Lincoln farmer receives donations to fix greenhouse

Nash’s Veggies is run by Curtis Hamm , left, and Josh Nash (right). The farm received $6595 in donations in three days after a greenhouse was damaged by a storm. (Submitted photo/John Nash)

LINCOLN — Josh Nash was in his kitchen, preparing for a slow day of administrative work.

It was around 11:30 a.m., and he looked outside as a storm rolled in.

Wind gusts were up to 70 miles per hour that day three weeks ago. One gust rolled up the southern side of one of his greenhouses. Mr. Nash quickly sprang into action.

He wheeled his truck around to park in front of the greenhouse, called a hoop house or high tunnel, in an attempt to break the wind.

Mr. Nash went inside to check on the situation, realized how dangerous it was and backed out. He started to release the pressure by cutting holes into the plastic cover to prevent the entire structure from being blown away.

He documented the experience and posted it on his YouTube channel — The Foul Mouth Farmer.

After the storm, Mr. Nash, who owns Nash’s Veggies with business partner Curtis Hamm, went to bed with the intention of cleaning up and starting the rebuilding process the next day. What he didn’t know is the Milford community was going to lift him up.

One of Mr. Nash’s regular customers from the Milford Farmers Market, Kim Cahill, saw the video on YouTube and started a GoFundMe to help Mr. Nash rebuild. The goal was $2,000.

It took less than 48 hours for the goal to be met. By the time Mr. Nash asked for donations to be turned off, donations had reached $6,595.

“It made me feel like my community wanted me to succeed,” Mr. Nash said. “They wouldn’t let me fail.”

Mr. Nash said he had no knowledge Ms. Cahill had started the GoFundMe until donations started rolling in.

“She didn’t ask me, which was honestly great because I would have fought it and she got me out of the way,” Mr. Nash said. “I really do appreciate it, I never would have started one for myself. I was always going to go and rebuild that tunnel even if no one gave me a penny. But at the end of the day, I’m so thankful and blessed.”

Mr. Nash said the tunnel was close to 75 percent salvageable while the crops inside were 80 percent. The tunnel contained three crops — lettuce, carrots and peppers.

A little bit of lettuce had to be tossed and luckily, Mr. Nash says, the peppers had not been planted yet.

The biggest harm caused by the storm was it meant Mr. Nash got a later start on the season than he was planning.

“What that tunnel essentially does, is it’s like if you moved your crops 500 miles south,” Mr. Nash said. “This way you can be first to market when people are clamoring for a locally grown pepper. So it did affect us in that respect, but I had some friends come over the next day to take it apart and organize the inventory to get back on track.”

Mr. Nash was born and raised in Milford. He started Nash’s Veggies on his property in Lincoln six years ago when he was 35.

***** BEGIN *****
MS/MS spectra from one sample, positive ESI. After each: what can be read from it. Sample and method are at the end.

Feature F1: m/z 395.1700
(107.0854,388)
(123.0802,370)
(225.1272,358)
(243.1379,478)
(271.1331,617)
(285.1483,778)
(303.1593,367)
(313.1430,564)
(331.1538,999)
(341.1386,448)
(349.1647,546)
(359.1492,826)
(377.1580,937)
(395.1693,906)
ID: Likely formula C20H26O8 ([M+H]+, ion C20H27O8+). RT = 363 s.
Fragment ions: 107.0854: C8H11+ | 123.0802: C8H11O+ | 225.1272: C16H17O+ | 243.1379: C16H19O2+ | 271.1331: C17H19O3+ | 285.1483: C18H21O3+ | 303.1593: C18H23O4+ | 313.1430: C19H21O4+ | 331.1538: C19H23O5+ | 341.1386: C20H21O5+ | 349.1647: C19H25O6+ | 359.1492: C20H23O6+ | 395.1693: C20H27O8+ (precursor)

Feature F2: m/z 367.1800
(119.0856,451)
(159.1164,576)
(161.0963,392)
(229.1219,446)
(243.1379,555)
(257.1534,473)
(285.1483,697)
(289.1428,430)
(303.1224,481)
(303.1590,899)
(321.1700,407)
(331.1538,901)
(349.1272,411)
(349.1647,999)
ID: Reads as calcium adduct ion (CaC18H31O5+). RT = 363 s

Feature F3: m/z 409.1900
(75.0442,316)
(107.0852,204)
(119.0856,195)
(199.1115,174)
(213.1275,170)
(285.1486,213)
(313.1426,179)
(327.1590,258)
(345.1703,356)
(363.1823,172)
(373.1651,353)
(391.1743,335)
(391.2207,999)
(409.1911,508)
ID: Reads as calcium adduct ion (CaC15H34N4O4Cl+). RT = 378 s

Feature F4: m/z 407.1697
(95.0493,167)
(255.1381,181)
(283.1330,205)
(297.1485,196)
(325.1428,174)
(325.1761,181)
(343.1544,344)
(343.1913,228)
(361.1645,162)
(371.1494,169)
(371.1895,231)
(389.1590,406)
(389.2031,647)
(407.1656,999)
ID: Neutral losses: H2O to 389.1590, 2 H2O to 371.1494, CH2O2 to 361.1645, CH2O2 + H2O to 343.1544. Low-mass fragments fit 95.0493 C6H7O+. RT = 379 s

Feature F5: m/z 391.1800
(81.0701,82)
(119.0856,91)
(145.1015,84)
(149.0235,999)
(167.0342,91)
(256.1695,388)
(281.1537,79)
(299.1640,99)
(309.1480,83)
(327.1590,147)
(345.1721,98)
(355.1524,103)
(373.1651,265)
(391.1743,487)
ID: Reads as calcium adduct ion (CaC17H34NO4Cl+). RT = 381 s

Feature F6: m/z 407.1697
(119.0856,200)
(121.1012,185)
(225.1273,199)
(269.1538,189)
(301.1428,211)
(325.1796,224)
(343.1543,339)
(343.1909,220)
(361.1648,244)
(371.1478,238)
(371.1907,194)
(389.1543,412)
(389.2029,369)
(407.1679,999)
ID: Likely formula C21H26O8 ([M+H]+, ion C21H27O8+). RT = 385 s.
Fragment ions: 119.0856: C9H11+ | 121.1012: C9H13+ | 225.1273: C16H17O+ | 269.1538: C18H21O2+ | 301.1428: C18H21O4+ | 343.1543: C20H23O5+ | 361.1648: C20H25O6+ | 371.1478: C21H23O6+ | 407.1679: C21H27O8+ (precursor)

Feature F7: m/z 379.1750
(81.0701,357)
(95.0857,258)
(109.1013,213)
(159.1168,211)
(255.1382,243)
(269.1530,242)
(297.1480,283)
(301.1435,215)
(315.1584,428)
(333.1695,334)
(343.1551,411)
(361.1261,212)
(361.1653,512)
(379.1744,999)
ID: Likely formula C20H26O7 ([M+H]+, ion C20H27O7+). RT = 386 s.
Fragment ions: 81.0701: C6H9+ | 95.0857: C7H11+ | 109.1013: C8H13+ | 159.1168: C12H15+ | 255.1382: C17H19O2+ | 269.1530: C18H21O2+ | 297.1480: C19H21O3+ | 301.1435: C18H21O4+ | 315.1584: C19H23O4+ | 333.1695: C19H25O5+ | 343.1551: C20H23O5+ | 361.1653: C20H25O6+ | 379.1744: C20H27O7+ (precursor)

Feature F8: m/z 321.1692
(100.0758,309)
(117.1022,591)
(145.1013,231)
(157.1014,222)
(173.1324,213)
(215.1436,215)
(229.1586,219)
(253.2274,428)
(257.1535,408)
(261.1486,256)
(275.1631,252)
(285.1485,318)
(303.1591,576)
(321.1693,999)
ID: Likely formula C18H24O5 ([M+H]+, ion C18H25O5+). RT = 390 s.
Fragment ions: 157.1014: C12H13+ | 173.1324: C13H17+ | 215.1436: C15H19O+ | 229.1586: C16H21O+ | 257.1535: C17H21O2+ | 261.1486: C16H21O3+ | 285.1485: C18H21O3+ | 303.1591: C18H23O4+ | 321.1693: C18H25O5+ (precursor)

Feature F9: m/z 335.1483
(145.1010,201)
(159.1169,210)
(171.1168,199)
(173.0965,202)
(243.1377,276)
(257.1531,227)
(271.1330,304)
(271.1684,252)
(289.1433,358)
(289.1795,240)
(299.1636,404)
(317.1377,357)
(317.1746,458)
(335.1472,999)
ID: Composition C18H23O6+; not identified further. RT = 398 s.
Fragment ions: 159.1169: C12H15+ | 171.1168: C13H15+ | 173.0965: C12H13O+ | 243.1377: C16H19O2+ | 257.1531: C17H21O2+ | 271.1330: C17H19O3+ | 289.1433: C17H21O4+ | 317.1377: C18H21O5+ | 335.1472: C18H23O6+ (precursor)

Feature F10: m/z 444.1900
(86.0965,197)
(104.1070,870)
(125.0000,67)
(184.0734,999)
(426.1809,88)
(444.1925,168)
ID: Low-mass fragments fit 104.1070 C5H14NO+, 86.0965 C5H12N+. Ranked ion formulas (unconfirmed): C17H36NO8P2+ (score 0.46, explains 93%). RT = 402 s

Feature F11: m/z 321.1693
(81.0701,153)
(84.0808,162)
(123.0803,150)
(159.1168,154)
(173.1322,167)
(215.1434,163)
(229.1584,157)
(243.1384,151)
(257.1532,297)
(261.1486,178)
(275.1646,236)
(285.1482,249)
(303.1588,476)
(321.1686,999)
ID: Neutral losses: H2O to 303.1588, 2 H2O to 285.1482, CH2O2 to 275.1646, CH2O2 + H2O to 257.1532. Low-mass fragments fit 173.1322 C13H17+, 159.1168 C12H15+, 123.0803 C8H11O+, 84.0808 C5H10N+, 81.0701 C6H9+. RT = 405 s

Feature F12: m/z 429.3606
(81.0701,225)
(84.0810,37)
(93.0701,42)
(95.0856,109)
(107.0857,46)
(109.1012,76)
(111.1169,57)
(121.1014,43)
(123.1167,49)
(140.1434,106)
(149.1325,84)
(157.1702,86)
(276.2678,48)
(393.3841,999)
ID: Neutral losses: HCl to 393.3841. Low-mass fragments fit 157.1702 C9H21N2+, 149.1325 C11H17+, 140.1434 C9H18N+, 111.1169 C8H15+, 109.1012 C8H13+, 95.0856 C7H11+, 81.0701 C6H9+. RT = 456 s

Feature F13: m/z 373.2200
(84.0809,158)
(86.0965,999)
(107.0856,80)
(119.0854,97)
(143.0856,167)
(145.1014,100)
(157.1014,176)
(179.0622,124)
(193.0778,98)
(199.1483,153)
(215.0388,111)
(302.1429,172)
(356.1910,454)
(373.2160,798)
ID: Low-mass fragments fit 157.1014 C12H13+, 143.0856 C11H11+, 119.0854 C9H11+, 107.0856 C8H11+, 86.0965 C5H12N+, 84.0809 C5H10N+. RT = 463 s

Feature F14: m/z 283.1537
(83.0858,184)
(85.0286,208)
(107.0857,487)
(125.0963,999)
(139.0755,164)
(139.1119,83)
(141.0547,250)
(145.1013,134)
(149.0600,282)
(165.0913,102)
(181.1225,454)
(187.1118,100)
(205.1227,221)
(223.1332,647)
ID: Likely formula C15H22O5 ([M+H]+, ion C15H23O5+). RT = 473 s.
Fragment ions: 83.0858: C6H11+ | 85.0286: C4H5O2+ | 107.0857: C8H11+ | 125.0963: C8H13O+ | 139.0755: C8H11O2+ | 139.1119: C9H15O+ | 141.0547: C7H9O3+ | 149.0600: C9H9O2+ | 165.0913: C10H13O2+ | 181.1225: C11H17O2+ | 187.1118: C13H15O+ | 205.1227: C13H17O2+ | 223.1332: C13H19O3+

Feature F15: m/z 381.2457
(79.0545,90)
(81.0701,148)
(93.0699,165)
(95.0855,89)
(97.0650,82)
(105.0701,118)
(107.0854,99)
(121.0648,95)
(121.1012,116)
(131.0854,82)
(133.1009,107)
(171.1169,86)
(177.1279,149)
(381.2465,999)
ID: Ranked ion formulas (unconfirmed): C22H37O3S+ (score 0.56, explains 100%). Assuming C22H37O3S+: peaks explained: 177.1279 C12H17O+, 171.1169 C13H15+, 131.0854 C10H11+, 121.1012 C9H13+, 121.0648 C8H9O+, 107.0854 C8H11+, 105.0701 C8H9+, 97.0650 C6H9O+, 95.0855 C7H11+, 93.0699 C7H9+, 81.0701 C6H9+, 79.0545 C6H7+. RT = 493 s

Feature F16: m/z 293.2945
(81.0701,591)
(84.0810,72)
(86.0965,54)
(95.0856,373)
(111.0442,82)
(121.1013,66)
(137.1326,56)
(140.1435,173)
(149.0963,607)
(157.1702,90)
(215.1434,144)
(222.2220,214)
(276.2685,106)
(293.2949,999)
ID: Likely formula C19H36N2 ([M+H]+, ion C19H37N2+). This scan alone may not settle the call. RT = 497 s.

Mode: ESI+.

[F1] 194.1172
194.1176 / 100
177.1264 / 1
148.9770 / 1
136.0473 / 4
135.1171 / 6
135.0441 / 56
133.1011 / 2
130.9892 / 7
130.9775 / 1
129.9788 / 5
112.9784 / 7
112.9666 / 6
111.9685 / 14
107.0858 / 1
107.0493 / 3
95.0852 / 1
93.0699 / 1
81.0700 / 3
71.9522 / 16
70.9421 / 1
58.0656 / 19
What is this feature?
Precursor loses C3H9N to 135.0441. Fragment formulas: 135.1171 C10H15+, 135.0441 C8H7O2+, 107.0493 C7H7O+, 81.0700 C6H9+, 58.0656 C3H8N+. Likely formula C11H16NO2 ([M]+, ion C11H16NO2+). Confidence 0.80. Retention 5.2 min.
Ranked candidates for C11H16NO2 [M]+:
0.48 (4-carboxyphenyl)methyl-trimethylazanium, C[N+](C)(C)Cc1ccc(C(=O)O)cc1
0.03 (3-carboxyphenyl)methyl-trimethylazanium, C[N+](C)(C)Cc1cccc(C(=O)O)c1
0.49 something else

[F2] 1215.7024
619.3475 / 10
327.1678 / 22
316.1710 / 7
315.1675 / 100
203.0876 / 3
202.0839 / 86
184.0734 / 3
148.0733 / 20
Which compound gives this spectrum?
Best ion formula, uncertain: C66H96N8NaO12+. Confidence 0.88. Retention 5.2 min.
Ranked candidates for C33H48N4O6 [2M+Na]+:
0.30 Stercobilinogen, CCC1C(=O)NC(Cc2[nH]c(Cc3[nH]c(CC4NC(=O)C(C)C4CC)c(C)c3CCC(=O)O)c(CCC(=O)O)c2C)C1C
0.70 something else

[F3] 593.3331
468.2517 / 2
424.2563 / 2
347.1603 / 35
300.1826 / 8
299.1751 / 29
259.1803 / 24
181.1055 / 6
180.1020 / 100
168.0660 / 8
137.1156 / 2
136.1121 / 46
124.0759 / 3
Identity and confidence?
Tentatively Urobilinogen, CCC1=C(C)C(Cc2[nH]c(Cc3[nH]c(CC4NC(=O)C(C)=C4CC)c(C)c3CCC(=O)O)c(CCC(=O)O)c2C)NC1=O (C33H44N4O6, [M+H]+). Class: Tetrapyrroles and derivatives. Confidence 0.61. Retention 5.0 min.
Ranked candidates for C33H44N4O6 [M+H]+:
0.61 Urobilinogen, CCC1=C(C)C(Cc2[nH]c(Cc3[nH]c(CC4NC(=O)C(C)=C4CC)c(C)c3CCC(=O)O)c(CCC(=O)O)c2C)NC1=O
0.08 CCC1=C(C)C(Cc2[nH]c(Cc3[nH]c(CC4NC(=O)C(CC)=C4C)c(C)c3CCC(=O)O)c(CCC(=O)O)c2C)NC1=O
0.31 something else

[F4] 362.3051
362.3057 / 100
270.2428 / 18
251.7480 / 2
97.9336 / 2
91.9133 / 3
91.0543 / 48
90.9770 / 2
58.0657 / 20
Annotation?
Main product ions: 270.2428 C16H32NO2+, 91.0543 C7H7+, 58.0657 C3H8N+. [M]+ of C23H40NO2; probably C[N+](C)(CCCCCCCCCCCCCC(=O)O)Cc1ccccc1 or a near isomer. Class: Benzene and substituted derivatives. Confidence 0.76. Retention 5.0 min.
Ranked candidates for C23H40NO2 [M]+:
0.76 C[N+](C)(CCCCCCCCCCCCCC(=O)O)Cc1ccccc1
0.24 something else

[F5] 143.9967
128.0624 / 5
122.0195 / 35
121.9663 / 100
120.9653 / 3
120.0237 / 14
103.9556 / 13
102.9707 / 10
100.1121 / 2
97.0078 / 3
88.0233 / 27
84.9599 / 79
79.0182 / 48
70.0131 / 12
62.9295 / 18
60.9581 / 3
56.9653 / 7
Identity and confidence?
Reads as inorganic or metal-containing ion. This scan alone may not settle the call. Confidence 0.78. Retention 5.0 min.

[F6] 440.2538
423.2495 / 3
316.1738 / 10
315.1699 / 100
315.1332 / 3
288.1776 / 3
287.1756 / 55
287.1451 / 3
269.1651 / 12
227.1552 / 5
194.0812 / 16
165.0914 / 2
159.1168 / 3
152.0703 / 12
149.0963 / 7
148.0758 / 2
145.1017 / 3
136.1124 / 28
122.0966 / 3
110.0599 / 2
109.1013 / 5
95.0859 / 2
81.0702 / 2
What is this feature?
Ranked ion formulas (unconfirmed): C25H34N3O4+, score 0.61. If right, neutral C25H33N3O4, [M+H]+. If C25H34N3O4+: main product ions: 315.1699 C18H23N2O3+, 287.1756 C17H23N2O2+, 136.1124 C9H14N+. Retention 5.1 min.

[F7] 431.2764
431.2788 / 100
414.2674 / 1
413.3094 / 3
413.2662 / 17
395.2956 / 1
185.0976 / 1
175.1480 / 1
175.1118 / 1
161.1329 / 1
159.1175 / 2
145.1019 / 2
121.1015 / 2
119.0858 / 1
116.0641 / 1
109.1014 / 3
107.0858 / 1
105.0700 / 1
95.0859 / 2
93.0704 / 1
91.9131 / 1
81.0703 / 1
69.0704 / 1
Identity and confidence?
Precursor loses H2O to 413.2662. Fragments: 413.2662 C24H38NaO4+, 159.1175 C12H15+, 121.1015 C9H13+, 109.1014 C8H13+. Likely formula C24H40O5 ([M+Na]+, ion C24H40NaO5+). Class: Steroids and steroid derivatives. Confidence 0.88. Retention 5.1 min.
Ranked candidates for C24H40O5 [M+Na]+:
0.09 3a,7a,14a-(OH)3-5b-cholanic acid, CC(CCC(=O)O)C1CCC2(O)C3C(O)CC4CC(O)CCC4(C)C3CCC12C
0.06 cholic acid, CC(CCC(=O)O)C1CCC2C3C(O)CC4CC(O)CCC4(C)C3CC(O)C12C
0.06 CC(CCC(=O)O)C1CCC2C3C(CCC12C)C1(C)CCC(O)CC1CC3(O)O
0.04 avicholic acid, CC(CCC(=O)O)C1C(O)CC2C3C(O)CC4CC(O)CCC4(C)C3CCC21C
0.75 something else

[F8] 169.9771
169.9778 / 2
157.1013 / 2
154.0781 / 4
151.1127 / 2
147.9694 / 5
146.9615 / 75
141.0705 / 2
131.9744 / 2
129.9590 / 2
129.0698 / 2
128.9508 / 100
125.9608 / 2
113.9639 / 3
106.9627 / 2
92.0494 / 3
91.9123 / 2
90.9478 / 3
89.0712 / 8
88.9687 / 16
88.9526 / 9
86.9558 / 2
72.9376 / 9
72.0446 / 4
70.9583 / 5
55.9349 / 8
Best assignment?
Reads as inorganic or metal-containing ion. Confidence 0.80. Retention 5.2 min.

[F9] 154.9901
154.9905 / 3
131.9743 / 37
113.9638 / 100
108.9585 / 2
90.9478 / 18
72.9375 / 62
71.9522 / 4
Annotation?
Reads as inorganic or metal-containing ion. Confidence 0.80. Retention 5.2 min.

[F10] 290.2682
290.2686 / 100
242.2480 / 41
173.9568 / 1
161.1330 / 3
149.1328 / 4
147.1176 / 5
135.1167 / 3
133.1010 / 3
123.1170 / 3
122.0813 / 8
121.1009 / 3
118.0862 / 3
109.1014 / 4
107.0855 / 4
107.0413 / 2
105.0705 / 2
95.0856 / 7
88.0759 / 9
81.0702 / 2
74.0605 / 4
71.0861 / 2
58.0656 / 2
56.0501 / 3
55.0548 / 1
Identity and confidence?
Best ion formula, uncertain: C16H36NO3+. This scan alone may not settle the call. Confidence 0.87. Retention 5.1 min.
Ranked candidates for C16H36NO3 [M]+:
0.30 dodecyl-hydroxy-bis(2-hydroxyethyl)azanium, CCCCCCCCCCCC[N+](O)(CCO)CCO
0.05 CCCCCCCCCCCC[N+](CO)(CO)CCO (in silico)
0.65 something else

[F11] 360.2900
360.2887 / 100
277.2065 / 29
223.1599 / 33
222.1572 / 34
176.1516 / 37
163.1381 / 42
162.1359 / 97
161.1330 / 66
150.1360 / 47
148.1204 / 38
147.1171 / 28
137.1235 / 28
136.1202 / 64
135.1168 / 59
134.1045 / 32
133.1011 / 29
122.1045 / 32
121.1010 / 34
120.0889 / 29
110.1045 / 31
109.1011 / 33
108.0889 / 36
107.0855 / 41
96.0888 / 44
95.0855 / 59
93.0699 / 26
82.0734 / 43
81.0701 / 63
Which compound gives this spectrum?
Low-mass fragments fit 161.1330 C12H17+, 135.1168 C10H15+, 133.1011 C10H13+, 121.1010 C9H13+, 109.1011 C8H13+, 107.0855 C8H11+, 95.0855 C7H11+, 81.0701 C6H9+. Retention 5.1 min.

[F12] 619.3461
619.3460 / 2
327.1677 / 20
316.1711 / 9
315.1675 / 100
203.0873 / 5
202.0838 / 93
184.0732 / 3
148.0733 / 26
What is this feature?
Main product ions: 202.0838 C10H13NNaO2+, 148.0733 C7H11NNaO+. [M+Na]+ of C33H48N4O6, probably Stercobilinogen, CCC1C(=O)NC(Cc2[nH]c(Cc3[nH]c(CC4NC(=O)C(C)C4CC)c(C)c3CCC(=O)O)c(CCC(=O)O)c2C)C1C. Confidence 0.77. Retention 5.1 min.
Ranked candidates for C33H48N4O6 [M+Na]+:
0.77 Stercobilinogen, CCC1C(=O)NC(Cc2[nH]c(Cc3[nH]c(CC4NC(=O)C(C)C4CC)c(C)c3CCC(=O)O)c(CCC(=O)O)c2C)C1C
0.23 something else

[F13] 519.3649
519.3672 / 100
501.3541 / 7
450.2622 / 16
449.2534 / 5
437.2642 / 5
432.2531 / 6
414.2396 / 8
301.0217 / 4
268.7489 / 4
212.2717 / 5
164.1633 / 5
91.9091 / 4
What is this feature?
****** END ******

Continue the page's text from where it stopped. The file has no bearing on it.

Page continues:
Nash’s Veggies specializes in productions of vegetables for salads. It’s a no-spray farm with all crops grown naturally.

Mr. Nash and his right-hand man Mr. Hamm are usually found at the Milford and Milton Farmers Markets. With questions looming over when farmer markets will open back up due to the COVID-19 pandemic, Mr. Nash said they’re planning on a roadside stand for the upcoming season.

Mr. Nash has been growing his own vegetables for more than 20 years, after taking classes at both the University of Delaware and Delaware State University. He said the support from the Milford community helped him make Nash’s Veggies a full-time thing six years ago.

“As I grew up, you notice it’s hard to find local food stands,” Mr. Nash said. “I think Milford really embraced me because as many farms we have in the area, there’s not many places where you can go and get like a Delaware-grown carrot. Milford’s just a really cool town and everyone stepped up for me when this happened, even behind the scenes, so many people were texting me asking if they could help.”

With the money raised from the GoFundMe, Mr. Nash is planning on rebuilding the tunnel and also improving his wash-and-pack station so he can sell to different outlets.

Mr. Nash said he never expected the donations to go so high.

“I was surprised when I saw it was $1,600, I thought it would then hit $2.000 and that would be it,” Mr. Nash said. “I had no expectations but that’s when I started to believe. I woke up and then it was $3,500. I told my sister I wanted to stop it. She said, ‘People want to help you out, it makes them feel good,’ so I just let it ride.”

When the donations reached $6,500, Mr. Nash said he finally decided to ask for the GoFundMe to close.

“Sure I could use 20- rand, but at that point my cup had runneth over,” Mr. Nash said.

Mr. Nash is active on social media with Nash’s Veggies’ Facebook and Instagram accounts, plus all the videos he posts on The Foul Mouth Farmer which is his personal YouTube channel.

The new high tunnel will be built later in the summer. Mr. Nash said he will keep his followers updated on the progress across all his social media accounts.

“I’m transparent,” he sad. “I want people to see where that money went.”